BOOK LAUNCH: “The book ‘downstream: reimagining water’ is an anthology and my chapter is titled Interweaving Weaver,” states Michael Blackstock, independent scholar and author

“Blue Ecology is an ecological philosophy, which emerged from interweaving First Nations and Western thought. It is just a starting point in this new era of interweaving,” states Michael Blackstock. “Our children’s children will be faced with daunting, complex, and urgent environmental problems. The impending crisis requires us to begin to lay a foundation for our children’s children to have a starting point, and some options to grasp in the urgent moment. We owe them hope.”

FLASHBACK TO 2005: “Implementing change is primarily a people matter, not a technical one,” wrote Erik Karlsen in a paper that introduced the What / So What / Now What / Then What mind-map as a foundation piece for convening for action

“Bridging the gap between interest and practice involves motivating practitioners to engage in ways that provide sufficient meaning to inspire them and lead to action. The desired outcome is implementation of on-the-ground changes in policies, programs, applied research, practitioner education and standards of practice that lead to full integration of land development and water management," stated Erik Karlsen.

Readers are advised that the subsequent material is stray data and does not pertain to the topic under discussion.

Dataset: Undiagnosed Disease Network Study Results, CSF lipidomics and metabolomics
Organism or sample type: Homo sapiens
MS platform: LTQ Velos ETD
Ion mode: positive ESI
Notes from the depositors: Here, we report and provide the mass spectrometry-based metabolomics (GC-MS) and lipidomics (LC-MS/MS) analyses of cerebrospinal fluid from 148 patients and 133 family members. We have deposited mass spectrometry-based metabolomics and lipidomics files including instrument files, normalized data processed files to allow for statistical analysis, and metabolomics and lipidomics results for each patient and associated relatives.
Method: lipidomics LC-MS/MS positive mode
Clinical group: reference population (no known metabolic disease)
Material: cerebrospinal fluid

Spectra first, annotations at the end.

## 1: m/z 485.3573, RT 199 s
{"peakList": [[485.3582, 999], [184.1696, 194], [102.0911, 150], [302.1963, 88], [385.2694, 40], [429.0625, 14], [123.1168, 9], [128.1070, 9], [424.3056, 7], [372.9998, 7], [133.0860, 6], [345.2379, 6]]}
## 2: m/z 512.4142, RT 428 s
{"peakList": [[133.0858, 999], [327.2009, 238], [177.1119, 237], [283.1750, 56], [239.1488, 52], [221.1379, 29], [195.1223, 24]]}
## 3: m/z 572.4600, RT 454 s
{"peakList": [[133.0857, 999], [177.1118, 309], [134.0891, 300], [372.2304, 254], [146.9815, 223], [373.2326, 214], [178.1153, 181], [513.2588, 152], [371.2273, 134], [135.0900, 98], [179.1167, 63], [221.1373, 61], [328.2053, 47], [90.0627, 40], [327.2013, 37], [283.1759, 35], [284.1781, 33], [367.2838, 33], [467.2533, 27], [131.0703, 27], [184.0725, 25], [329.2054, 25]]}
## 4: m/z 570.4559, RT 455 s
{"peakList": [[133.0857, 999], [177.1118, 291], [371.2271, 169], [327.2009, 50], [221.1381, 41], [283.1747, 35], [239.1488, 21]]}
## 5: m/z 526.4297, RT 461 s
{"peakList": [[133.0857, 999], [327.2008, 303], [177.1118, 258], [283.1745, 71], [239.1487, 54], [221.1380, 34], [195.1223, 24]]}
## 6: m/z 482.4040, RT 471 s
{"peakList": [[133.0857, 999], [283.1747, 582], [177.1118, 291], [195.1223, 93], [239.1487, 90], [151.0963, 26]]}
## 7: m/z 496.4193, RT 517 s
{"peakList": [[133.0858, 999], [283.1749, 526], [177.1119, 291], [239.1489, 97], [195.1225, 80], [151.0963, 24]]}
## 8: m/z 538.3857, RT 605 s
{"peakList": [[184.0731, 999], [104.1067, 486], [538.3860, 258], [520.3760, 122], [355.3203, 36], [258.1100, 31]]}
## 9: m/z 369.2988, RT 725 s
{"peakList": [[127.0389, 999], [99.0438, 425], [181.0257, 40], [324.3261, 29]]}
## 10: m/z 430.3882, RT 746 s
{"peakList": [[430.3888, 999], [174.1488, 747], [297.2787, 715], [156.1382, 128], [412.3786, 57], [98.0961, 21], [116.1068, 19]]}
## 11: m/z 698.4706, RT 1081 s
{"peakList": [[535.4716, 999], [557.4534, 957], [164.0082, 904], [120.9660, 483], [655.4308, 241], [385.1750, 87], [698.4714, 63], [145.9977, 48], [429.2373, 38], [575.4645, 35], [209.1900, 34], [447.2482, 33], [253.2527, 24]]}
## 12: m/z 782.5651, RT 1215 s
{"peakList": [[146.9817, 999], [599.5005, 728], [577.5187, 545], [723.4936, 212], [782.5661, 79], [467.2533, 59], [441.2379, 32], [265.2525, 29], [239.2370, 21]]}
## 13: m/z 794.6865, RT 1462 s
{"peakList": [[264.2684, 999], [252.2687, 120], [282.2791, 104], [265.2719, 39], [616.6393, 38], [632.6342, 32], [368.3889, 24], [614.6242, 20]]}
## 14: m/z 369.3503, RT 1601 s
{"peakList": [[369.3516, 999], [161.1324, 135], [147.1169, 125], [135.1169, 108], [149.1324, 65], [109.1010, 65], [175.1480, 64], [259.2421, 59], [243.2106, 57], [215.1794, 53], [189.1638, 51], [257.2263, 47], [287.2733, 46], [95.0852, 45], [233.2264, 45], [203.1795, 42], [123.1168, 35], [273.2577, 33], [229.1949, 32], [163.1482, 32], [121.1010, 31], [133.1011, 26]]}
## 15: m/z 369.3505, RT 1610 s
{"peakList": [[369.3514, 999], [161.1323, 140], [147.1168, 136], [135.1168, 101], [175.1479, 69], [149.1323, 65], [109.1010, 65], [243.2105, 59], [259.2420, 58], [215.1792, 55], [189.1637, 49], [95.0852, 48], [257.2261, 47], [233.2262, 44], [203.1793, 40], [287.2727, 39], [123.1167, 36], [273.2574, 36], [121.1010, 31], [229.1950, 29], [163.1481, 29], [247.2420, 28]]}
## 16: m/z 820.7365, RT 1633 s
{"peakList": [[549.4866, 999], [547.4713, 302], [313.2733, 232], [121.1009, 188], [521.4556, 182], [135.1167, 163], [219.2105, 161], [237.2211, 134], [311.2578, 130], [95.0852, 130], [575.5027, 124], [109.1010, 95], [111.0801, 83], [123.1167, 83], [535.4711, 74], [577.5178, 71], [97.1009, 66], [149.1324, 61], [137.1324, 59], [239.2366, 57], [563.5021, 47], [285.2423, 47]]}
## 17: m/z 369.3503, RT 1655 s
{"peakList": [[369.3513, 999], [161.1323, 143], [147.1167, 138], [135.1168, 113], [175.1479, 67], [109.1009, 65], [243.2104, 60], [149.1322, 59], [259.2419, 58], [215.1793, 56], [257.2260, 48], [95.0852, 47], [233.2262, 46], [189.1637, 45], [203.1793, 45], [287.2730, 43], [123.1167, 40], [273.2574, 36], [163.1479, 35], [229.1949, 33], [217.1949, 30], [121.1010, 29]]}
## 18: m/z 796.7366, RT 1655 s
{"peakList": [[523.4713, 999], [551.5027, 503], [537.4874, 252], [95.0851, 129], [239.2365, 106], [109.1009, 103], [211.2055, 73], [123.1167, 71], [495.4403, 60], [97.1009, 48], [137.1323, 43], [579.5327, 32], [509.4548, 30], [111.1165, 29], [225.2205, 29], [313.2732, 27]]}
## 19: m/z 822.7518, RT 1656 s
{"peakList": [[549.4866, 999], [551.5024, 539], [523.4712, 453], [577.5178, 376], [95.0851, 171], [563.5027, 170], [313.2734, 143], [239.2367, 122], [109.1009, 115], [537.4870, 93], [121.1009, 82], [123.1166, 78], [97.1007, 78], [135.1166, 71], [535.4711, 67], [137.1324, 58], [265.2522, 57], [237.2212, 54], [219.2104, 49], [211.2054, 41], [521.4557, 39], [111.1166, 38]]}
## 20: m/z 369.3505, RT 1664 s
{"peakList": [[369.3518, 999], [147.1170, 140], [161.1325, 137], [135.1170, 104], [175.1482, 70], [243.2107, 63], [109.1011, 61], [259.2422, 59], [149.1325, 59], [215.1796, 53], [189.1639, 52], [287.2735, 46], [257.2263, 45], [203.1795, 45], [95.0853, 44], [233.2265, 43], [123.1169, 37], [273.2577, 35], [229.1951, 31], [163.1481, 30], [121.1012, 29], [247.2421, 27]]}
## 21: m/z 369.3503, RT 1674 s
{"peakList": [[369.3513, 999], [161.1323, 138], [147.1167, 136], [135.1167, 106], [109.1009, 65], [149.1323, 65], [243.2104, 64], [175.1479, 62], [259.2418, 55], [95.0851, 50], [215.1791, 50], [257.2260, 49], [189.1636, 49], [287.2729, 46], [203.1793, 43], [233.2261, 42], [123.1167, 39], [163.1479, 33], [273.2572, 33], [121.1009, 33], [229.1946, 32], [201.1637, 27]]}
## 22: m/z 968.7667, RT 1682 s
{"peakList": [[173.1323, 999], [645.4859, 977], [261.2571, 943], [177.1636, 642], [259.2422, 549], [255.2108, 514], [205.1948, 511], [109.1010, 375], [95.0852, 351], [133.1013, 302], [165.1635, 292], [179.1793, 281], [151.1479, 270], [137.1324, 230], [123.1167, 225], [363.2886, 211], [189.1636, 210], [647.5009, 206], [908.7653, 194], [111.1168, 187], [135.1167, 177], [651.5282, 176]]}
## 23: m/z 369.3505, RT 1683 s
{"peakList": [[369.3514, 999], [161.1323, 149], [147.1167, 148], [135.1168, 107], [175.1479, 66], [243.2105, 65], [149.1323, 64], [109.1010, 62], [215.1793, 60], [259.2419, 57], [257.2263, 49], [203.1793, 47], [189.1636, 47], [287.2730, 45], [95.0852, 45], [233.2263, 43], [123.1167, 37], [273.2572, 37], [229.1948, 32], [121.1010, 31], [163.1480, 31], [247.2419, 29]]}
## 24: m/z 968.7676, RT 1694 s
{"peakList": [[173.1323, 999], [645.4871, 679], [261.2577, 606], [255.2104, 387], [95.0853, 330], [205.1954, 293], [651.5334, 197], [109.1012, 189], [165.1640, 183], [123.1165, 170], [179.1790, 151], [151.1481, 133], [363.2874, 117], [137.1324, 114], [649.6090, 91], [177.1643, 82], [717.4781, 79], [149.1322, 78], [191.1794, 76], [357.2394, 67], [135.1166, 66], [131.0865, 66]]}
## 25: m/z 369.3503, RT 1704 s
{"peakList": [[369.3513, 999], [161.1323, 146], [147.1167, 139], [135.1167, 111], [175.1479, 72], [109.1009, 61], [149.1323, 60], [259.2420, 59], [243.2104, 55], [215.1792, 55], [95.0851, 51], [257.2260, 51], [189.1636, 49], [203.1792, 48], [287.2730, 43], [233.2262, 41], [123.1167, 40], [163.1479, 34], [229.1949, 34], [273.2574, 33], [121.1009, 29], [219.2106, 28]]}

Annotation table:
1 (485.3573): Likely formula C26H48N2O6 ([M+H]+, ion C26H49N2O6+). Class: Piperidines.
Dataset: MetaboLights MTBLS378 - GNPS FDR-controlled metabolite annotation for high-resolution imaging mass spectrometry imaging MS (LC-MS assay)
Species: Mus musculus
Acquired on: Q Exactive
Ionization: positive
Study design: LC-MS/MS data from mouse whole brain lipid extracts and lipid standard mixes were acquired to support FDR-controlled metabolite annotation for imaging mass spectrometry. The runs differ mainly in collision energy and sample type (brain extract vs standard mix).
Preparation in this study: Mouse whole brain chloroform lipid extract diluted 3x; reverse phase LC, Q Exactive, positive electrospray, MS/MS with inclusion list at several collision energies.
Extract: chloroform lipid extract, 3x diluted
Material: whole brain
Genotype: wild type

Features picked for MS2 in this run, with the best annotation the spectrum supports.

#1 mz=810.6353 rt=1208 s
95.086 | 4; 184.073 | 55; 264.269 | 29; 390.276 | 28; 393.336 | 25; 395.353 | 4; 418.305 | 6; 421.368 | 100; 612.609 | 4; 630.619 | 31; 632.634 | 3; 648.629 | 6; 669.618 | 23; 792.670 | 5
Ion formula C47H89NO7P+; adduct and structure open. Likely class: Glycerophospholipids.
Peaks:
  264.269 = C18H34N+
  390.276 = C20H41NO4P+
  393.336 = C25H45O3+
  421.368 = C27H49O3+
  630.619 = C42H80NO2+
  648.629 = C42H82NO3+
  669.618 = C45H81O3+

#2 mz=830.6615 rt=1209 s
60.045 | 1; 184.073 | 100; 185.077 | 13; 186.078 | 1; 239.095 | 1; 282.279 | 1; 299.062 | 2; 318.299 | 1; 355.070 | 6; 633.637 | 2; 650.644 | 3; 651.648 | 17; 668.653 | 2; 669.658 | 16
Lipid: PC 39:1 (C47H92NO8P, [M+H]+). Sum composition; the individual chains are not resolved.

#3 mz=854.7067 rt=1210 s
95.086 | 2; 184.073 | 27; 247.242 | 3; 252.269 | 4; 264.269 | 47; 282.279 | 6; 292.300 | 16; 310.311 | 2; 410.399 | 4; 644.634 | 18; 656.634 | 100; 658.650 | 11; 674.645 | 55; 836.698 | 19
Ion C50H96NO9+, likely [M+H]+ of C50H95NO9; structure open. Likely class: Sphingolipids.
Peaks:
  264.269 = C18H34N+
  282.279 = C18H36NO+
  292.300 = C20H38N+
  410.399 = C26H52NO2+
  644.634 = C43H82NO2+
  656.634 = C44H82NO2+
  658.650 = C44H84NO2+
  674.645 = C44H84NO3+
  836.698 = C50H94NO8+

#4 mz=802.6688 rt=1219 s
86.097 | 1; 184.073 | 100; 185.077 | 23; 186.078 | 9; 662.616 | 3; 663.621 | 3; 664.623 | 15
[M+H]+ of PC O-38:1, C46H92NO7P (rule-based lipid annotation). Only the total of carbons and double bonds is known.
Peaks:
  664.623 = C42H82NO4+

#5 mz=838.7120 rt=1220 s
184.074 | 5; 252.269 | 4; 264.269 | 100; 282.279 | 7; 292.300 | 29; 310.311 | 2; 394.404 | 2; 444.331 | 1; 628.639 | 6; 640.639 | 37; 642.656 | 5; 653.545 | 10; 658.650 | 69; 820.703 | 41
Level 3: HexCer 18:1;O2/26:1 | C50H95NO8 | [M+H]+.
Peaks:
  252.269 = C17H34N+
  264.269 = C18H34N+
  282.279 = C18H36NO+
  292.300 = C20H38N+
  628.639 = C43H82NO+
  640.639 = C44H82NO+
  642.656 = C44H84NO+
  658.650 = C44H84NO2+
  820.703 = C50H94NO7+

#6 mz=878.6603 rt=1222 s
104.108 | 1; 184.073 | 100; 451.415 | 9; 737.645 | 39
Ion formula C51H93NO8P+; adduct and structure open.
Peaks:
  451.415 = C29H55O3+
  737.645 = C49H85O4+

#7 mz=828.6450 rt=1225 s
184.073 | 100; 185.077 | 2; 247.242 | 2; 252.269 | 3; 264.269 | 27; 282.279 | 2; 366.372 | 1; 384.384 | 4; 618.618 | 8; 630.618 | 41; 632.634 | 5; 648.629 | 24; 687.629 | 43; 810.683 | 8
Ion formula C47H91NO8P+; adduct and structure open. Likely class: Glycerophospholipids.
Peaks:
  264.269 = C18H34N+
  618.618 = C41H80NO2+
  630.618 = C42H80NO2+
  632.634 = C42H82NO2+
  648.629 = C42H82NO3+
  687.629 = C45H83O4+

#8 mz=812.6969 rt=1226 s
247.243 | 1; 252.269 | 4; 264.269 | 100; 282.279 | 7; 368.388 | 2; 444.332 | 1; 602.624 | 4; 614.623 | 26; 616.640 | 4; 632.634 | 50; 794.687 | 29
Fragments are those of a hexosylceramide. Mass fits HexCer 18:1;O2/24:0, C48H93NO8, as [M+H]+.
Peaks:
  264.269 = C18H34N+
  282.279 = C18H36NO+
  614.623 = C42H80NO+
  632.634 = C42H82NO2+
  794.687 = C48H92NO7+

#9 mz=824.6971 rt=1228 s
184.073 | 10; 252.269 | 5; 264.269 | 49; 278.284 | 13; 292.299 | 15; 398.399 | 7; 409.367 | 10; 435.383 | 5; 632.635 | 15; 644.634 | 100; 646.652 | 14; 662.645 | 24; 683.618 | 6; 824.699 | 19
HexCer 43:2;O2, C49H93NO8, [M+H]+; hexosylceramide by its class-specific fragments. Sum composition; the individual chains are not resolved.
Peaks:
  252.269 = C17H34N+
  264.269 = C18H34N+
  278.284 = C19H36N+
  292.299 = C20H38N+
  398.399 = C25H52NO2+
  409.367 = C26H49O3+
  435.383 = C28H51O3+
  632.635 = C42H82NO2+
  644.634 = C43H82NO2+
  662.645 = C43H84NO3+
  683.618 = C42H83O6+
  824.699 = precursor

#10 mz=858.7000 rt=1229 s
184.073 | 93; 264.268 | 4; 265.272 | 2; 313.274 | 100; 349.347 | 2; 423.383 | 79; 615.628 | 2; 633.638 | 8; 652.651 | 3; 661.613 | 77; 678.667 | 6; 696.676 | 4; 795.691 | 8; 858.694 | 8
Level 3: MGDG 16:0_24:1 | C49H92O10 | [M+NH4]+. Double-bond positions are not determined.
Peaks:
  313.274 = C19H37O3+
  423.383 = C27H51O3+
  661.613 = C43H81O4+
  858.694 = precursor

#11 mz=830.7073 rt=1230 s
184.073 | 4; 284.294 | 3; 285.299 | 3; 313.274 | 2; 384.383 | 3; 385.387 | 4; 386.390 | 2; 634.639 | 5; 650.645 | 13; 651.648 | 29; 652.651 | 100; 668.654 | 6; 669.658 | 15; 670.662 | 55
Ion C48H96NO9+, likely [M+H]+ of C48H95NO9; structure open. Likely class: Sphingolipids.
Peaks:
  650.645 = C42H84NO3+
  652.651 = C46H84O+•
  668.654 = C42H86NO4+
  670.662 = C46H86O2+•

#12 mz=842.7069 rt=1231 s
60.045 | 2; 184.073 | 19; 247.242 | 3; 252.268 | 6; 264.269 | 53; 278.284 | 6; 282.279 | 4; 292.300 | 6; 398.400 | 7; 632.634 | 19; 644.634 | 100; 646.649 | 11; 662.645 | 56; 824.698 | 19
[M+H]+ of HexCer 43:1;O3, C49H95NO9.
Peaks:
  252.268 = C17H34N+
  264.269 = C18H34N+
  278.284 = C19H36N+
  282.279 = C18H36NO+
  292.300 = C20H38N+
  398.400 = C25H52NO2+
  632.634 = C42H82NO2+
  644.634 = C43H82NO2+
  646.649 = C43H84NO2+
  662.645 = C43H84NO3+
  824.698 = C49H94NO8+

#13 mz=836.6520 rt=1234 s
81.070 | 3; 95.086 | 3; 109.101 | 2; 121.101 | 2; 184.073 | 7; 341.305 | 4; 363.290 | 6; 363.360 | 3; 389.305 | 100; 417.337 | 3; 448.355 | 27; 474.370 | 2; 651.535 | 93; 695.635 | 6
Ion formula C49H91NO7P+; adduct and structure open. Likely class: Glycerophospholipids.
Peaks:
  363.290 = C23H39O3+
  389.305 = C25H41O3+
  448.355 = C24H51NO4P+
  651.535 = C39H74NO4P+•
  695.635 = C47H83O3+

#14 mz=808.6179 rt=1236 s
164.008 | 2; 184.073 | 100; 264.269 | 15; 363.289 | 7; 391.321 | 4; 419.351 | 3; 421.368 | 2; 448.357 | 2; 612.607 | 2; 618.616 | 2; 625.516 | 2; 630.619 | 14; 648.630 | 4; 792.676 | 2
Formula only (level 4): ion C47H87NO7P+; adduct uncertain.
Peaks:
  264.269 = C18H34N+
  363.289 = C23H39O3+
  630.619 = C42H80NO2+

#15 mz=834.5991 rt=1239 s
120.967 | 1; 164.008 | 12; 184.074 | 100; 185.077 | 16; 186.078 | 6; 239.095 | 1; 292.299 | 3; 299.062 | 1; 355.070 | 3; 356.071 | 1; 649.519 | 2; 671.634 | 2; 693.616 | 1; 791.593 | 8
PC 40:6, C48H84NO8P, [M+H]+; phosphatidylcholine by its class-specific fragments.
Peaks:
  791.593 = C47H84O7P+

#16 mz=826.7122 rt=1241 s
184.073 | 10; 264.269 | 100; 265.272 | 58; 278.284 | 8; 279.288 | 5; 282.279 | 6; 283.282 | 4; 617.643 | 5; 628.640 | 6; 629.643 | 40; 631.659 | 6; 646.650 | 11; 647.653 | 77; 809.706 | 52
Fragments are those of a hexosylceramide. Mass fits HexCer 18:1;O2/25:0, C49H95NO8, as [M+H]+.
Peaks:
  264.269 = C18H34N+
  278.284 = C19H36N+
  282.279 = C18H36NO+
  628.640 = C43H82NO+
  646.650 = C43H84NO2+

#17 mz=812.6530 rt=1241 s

ARTICLE: Planet Reconciliation – Interweaving Indigenous knowledge and western science to make water-first decisions through Blue Ecology (published in Water Canada magazine, March-April 2017)

"The journey to a water-resilient future starts with Western science acknowledging water for its central functional and spiritual roles in our world," states Michael Blackstock. "Blue Ecology has five guiding principles and aligns with the whole-system, water balance approach. Adoption of the principles – Spirit, Harmony, Respect, Unity and Balance - would move Blue Ecology from theory to practice, as an aid for water managers."

FLOWnGROW WORKSHOP: “I created a term called ‘A Water Rhythm’ to help describe how to wean plants from regular water supply,” explains Ken Salvail, the ‘Grower Coach’